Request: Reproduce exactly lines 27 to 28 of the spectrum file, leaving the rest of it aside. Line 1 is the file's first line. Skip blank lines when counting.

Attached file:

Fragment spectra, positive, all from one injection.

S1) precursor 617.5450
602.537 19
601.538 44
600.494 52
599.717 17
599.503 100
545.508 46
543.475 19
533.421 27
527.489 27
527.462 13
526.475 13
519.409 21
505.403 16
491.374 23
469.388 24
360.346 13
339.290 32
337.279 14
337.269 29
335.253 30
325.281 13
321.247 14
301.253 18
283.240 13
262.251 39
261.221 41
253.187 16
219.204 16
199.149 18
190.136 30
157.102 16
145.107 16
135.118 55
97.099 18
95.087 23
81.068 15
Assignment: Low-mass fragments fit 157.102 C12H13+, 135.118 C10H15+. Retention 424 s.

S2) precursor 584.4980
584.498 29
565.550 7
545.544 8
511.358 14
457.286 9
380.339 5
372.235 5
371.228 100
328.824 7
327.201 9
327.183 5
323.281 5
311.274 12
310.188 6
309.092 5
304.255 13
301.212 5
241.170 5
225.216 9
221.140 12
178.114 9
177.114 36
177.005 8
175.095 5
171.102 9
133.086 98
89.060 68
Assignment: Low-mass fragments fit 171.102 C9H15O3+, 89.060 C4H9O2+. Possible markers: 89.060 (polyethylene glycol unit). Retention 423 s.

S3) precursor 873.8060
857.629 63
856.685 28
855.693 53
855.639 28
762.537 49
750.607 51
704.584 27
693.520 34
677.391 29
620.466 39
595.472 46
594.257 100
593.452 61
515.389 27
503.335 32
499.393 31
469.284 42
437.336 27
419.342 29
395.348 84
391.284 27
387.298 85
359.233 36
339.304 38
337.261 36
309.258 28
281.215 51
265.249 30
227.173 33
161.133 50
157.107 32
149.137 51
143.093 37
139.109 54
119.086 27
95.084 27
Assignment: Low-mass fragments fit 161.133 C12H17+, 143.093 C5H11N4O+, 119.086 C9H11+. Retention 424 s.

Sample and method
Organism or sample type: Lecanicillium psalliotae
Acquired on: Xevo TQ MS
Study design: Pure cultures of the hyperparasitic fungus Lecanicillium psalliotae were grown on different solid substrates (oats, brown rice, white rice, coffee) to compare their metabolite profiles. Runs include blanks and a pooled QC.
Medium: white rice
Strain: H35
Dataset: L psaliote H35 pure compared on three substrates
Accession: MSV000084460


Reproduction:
262.251 39
261.221 41